After hearing Schoen’s confidence that project contingency was adequate, Town Manager Paul Bockelman, who had been present at the JLBC meeting where the reduced contingency was first reported, did not correct her understanding.

When project manager Alix presented the Financial Summary to the JLBC, he did not talk about the drawdown of contingency and commented that “things are looking good.”

The Town Council appears to have been operating with an obsolete Total Contingency amount of $3.3116 million before the OPM reduced it by $2.865 million for “Additional Need.” Source:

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3 thoughts on “New Report Shows Library Project Contingency Funds Exhausted

  1. I’d like to say as a ‘survivor’ of a medical emergency thanks to our Police and EMS, please RE-Prioritize our taxpayer funds to support an updated Fire Department Building which was supposed to be updated over twenty plus years ago. Since the lack of tax support from the college and lack of industries in Amherst, the tax burden is placed almost entirely on private home owners. Let’s keep ‘them’ alive and give our First Redponders the respect they deserve.
    Bruce Cuddy

  2. Thanks, Jeff. It is so challenging to track the finances of this project. Unfortunately, the Jones Library Building Committee asked no questions of the OPM when the financial summary was presented. The meeting where this document was presented was over in 19 minutes.

    I would love to know the breakdown of the $2,864,800 “Additional Need” line in this financial summary dated 11/20/23.
    Can anyone explain what it is for?
    At the bottom of the OPM’s screen when he displayed the financial summary, you could see “Transfers from VI. Contingency to I.A Construction” but whatever was below that was not visible.

  3. Several town councillors, when they were rebuffed at this past Monday’s Amherst Town Council meeting for seeking a delay in the decision to authorize additional borrowing for the Jones Library demolition/expansion, diplomatically suggested they were trying to “get to Yes” by pausing until their next meeting. And it proved wise to express that optimistic possibility: after considerable debate, the vote to postpone carried easily by a 10-3 supermajority.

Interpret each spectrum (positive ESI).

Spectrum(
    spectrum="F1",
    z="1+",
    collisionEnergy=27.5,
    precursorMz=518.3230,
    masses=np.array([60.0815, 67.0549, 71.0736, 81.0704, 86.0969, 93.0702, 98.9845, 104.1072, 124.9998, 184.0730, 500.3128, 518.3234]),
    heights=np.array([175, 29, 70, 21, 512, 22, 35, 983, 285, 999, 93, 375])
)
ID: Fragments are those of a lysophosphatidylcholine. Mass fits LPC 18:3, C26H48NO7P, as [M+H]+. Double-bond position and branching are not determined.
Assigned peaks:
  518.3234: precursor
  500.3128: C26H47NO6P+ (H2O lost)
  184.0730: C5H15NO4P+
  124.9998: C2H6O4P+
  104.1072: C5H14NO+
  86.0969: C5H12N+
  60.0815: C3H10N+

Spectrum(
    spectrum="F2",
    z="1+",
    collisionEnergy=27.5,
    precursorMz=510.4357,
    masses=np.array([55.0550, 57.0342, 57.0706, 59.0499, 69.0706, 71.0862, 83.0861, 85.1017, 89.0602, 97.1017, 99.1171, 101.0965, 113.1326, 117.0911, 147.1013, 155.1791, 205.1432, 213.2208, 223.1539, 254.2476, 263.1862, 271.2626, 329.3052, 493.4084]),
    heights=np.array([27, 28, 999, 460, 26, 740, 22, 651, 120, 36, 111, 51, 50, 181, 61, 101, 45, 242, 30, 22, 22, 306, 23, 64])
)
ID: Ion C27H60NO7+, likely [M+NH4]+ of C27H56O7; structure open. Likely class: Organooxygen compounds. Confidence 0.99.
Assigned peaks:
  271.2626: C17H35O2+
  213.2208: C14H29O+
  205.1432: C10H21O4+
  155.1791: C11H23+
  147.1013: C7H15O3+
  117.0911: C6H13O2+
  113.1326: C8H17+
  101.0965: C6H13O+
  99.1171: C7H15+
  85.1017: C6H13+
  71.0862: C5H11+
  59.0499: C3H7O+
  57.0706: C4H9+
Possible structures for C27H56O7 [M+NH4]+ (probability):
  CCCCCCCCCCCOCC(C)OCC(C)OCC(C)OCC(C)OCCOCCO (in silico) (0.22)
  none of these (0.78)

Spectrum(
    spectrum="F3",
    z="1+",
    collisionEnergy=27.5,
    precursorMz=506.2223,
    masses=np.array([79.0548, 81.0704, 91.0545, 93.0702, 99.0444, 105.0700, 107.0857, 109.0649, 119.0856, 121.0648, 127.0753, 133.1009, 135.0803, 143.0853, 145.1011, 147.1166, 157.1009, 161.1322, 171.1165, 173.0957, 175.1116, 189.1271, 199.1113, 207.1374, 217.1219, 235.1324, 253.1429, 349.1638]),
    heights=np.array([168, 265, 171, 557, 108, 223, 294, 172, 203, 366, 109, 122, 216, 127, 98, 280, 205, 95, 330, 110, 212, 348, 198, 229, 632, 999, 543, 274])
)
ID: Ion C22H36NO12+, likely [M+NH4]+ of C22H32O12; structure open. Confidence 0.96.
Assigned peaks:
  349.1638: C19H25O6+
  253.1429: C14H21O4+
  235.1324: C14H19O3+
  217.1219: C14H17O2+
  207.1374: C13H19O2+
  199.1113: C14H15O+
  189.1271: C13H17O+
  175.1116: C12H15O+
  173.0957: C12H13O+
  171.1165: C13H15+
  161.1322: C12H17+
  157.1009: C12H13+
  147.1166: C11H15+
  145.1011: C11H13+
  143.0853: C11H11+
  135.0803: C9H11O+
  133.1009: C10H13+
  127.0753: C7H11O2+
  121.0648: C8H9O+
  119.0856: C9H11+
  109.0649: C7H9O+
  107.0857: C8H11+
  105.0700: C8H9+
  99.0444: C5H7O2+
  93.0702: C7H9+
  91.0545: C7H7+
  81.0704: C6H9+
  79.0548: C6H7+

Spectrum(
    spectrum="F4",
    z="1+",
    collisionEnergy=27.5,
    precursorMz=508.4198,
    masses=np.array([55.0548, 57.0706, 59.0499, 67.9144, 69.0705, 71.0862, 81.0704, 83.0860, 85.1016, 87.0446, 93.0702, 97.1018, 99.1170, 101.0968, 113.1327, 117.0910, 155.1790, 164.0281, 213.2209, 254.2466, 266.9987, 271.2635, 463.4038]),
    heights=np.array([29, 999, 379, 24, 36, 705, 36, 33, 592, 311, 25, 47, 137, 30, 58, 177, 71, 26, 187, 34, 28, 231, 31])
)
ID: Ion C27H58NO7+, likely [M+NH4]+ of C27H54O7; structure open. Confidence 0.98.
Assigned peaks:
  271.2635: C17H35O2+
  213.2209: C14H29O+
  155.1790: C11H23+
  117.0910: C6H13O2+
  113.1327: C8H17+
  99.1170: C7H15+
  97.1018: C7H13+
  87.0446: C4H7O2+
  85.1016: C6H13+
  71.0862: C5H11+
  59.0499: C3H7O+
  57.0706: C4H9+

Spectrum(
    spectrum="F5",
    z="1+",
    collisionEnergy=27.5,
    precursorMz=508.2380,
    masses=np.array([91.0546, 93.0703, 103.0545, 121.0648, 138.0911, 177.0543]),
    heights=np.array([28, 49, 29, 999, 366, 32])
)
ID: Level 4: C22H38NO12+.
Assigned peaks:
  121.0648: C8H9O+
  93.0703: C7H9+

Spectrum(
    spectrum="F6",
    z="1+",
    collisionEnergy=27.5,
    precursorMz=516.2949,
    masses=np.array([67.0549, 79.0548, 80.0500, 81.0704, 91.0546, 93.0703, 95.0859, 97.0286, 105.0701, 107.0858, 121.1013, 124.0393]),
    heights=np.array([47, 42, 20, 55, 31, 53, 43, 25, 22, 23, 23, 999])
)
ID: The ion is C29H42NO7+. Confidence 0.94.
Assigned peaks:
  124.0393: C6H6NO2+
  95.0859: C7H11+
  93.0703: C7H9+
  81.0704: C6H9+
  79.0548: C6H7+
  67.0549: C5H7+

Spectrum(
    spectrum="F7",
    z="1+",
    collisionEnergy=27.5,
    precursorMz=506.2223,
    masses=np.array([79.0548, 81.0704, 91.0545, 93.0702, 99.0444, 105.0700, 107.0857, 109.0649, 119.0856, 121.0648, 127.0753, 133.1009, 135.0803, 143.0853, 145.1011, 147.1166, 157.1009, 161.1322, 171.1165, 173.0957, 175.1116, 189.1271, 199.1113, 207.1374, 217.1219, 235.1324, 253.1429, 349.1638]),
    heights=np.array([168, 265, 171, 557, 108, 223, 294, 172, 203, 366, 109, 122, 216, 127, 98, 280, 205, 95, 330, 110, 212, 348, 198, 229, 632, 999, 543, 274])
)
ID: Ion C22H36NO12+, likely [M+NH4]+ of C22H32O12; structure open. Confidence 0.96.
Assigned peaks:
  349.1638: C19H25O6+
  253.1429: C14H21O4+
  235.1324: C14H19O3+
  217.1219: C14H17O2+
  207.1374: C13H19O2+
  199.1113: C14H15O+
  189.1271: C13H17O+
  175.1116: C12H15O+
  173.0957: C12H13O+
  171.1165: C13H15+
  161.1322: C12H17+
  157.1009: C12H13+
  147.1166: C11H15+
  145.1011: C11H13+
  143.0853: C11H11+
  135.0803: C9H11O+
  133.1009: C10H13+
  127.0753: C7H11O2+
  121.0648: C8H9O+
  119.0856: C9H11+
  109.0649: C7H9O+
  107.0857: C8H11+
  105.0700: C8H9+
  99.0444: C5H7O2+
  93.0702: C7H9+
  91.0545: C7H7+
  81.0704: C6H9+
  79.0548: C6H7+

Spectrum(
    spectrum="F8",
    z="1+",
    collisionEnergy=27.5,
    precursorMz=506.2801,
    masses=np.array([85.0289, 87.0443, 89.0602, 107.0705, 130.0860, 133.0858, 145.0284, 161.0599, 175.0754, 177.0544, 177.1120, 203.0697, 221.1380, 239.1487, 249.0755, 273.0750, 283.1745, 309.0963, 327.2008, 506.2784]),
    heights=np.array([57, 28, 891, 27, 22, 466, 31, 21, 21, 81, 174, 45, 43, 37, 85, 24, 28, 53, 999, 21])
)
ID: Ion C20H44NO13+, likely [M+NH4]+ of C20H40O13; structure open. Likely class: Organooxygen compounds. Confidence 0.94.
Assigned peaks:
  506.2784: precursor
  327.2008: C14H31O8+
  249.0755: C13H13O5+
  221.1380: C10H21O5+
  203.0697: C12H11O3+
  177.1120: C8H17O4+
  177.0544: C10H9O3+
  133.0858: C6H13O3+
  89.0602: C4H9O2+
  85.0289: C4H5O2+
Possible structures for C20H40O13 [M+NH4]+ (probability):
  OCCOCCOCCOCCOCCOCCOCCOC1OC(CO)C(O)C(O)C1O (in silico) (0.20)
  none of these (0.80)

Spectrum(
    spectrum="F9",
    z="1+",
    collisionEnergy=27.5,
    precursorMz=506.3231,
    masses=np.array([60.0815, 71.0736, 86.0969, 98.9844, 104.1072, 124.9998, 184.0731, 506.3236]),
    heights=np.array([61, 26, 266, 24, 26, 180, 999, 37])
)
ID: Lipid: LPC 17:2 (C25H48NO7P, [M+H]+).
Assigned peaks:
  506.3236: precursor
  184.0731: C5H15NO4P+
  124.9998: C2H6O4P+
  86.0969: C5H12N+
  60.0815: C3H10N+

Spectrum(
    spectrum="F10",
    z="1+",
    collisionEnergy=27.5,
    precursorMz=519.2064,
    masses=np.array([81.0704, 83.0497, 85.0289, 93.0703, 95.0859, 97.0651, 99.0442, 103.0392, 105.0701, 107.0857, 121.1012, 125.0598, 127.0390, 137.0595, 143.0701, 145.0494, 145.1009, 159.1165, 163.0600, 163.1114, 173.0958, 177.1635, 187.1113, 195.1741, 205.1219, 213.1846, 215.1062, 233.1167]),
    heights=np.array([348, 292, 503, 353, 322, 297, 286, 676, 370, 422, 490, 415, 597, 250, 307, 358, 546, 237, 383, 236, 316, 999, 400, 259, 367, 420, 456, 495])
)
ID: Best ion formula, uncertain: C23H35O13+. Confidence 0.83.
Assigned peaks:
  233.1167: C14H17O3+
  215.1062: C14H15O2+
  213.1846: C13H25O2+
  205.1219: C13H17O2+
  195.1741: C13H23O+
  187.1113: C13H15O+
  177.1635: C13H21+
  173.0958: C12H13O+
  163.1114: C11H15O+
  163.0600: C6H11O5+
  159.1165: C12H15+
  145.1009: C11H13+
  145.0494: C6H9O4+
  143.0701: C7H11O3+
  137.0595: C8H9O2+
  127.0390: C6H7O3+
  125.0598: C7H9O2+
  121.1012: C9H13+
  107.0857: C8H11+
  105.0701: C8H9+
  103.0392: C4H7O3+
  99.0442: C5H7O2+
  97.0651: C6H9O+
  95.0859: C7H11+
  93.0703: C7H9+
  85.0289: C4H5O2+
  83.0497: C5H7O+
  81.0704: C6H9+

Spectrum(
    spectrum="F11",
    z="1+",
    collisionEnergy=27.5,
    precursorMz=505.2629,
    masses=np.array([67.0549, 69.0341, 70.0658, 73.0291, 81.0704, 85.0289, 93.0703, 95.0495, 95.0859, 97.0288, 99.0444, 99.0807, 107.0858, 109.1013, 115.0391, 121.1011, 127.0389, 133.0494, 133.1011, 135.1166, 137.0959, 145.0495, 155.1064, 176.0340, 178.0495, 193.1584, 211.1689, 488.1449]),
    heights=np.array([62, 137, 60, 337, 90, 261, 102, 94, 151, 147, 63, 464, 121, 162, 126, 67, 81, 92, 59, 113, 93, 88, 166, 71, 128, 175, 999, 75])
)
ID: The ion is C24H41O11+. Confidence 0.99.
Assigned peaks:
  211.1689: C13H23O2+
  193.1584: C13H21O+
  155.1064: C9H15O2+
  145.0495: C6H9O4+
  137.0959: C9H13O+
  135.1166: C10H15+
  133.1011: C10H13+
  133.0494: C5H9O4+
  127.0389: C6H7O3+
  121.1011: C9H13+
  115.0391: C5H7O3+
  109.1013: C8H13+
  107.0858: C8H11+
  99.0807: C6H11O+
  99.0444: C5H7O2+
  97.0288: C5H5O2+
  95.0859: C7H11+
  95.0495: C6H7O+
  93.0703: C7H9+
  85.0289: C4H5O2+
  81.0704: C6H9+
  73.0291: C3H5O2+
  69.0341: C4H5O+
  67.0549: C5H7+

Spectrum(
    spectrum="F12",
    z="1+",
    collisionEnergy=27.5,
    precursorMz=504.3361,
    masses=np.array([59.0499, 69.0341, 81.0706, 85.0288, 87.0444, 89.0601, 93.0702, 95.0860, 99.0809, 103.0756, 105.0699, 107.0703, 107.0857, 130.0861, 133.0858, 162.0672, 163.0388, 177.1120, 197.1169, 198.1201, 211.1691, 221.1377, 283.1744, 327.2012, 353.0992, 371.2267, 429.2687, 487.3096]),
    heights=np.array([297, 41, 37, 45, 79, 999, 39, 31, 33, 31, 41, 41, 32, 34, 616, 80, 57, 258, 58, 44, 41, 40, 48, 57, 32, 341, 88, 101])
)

While “getting to Yes” is always more satisfying psychologically, any rational decision-making process must also consider “getting to No” as a possibility as well; these latest revelations about the depletion of the Jones demolition/expansion contingency fundshould give us further pause, figuratively as well as literally — and perhaps permanently.

    A contingency fund to less than 1% of a large project budget (not including debt service — another big unknown in light of higher interest rates and volatility in the municipal bond markets) seriously calls into question the rationality of the decision making: the failure of the “Owner’s Project Manager” to assess this makes on wonder “who is the “Owner” and the failure of the Town Manager to promptly correct a misunderstanding about this at last Monday’s meeting raises many more questions.

    Starry-eyed optimism is a psychological coping mechanism that sometimes works out in personal matters (just google “delulu is the solulu” for the most modern examples); however, it can be downright dangerous in public affairs: the absence of “getting to No” is not merely a symptom of delusional thinking, it can lead to malfeasance and its serious consequences (viz. the elected officials in Bell, California, where were, after all, elected —before they were convicted).

    We can do better than this — and on this tortured project “getting to Never” may prove be the best option.